This was the question after a video with Pixar storytellers talking about stories that made an impression on them as children. What would I pick? Why did I connect with them? Here are some movies that came to my mind and why I think I connected with them:

The Last Unicorn DVD cover
Yes, this is my personal DVD cover for The Last Unicorn.
The Last Unicorn, 1982 (IMDB)

I used to watch this over and over. Given the unique drawing style, I came to realize later that this was the start of my appreciation for anime. It also has great songs by the band America.

Why I connected: I loved the animation and the fantasy setting – and the songs! I like that it’s a story about innocence…or, rather, the loss of innocence. It is a movie about about growing up. The price of knowledge is the loss of joyful ignorance. I like that it rewarded the goodness in the characters, and the creatures, even scary monsters, get justice. In this movie, almost everyone gets what they deserve.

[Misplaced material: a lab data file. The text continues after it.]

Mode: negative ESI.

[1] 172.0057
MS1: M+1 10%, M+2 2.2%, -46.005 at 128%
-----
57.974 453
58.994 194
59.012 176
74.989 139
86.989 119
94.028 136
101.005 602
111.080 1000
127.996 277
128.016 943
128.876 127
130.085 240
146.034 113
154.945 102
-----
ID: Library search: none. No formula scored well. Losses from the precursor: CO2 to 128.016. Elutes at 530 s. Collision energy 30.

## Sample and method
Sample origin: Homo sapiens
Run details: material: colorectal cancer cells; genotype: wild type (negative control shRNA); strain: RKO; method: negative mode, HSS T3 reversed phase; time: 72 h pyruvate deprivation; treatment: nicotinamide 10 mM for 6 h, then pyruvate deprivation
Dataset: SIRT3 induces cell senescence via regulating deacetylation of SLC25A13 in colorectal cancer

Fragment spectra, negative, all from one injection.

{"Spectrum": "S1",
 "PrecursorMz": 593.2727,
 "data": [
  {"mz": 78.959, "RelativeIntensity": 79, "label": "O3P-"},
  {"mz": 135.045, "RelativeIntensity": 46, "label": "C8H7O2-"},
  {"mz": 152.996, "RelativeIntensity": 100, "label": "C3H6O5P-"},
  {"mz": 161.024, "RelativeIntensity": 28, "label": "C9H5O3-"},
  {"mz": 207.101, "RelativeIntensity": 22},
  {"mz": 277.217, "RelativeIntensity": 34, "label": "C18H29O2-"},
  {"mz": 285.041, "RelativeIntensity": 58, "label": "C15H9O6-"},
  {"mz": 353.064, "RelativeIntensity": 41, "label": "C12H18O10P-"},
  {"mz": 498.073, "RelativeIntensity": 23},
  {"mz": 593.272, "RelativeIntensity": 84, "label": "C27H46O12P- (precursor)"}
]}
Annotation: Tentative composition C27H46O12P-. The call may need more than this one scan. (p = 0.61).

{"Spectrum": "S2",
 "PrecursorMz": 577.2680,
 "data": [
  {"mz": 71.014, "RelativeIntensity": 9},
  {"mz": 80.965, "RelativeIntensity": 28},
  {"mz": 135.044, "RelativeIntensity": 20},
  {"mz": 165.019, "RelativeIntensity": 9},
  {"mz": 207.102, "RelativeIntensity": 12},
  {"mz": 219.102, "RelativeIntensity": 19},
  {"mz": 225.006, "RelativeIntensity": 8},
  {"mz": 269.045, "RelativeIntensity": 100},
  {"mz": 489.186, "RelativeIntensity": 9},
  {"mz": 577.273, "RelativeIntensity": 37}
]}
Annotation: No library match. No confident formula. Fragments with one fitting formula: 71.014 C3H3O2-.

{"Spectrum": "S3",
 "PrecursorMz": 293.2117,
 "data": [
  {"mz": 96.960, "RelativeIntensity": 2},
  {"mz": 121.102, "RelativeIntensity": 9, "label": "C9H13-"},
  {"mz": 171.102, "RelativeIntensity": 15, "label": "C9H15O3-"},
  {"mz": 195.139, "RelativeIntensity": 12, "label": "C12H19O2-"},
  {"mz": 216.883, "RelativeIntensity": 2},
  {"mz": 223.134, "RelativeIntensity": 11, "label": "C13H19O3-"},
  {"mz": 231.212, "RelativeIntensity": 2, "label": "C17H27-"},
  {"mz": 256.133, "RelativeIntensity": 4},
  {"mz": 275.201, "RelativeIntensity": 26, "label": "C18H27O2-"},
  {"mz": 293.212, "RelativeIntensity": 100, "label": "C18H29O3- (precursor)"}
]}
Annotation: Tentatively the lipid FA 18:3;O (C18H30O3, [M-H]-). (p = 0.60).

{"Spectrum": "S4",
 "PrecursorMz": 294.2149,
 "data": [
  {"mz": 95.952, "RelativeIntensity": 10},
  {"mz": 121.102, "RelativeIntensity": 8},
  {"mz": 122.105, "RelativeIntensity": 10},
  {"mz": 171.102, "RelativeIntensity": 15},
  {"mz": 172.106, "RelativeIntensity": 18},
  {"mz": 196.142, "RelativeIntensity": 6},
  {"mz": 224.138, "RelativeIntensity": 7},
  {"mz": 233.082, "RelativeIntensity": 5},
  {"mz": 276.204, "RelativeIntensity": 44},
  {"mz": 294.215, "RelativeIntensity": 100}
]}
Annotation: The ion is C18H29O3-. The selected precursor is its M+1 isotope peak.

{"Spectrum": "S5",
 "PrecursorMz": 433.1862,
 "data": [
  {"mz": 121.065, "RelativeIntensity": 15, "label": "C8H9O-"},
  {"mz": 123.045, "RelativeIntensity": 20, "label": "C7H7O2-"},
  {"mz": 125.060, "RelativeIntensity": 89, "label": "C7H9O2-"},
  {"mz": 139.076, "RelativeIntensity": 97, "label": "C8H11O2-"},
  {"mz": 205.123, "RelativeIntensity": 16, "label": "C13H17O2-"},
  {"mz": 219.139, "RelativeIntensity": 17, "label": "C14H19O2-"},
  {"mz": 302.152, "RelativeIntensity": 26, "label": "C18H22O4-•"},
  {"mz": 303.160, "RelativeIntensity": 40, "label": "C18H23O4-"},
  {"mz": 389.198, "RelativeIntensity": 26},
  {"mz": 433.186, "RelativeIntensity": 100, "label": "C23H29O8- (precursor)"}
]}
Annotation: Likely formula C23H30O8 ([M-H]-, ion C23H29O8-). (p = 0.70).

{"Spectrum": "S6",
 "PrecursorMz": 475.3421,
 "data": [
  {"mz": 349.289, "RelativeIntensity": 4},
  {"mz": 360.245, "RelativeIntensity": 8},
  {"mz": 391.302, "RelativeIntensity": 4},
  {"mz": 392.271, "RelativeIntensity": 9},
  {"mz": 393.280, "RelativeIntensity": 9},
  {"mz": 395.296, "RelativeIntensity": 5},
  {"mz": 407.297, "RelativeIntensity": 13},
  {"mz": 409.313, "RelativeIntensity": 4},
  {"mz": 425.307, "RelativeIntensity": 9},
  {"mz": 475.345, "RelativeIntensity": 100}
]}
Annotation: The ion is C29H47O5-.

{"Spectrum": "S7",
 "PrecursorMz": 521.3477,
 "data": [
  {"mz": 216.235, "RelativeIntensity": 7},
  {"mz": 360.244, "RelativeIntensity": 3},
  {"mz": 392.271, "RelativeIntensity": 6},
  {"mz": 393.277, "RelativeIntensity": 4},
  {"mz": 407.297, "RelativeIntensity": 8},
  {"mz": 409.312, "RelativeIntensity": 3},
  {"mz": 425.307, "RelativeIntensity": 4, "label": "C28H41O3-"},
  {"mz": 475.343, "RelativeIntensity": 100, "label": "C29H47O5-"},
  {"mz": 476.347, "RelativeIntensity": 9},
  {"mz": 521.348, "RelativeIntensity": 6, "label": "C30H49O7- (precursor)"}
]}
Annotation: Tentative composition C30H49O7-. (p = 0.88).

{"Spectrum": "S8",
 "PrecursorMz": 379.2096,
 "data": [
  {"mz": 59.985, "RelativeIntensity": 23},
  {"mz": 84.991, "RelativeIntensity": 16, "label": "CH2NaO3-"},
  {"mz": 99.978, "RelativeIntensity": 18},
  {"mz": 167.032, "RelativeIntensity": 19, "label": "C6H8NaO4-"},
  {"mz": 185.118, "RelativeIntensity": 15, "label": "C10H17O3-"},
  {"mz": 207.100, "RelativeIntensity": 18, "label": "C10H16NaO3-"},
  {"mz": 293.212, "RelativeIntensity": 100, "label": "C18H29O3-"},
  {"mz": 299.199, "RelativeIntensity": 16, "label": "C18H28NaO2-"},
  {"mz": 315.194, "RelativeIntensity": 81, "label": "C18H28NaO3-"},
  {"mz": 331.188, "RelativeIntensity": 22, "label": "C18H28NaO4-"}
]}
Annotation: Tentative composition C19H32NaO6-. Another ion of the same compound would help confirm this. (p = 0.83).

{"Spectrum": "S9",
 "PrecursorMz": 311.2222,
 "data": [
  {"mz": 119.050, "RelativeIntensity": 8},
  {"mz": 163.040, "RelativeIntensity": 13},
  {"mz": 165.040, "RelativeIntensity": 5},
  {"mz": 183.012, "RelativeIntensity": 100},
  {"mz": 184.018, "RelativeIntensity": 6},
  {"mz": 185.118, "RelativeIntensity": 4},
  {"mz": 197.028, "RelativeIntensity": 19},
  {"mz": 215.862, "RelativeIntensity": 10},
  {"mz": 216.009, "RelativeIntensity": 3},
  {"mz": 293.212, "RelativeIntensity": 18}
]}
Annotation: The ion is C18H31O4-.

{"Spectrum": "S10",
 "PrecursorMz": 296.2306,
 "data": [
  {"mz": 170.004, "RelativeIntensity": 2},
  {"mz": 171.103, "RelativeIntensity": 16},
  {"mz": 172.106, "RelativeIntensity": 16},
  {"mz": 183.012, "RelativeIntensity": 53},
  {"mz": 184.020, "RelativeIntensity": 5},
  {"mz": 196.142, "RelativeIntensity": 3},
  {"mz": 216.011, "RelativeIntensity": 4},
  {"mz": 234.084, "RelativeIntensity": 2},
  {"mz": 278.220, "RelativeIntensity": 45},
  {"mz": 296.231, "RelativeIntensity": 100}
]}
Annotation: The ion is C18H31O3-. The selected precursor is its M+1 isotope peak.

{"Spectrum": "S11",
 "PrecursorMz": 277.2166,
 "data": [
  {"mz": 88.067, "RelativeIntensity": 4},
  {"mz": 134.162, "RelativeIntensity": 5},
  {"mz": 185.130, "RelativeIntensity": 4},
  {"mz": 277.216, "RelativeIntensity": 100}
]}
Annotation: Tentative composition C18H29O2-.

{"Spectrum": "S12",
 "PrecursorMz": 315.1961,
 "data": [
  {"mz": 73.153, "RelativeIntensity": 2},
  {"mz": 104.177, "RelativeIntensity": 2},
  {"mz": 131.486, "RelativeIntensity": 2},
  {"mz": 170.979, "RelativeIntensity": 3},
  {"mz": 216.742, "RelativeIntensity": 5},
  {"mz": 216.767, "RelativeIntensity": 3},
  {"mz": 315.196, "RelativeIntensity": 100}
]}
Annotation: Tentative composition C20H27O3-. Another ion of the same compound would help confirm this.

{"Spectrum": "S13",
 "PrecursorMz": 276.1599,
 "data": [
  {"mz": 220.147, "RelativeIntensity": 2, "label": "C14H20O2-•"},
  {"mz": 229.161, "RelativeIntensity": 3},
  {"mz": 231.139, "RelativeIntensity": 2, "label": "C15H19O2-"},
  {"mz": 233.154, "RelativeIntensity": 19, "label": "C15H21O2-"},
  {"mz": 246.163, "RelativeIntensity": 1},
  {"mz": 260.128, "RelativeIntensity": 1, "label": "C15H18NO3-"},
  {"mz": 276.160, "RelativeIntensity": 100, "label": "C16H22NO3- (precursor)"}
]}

Anne of Green Gables, 1985 (IMDB)

I’m not sure any girl of the 1980s survived without crossing paths with Anne of Green Gables. This was a great story about imagination and youthful spirit. Sometimes when I watched this, I would get so lost in this story that I didn’t notice when my friends actually showed up…and left.

Why I connected: It’s a movie about growing up, about using your imagination and being creative. A big part of the story focuses on Anne trying to fit in, even though she’s different. And, I especially liked that friendship and goodness were so important in this story. (Who can forget Matthew?)

The Madness of King George, 1994 (IMDB)

As an adult, I watch this often. I think it’s a funny story about how the king loses his mind, yet instead of treating him like a true patient, the pressures of court life still require everyone to behave like nothing’s wrong.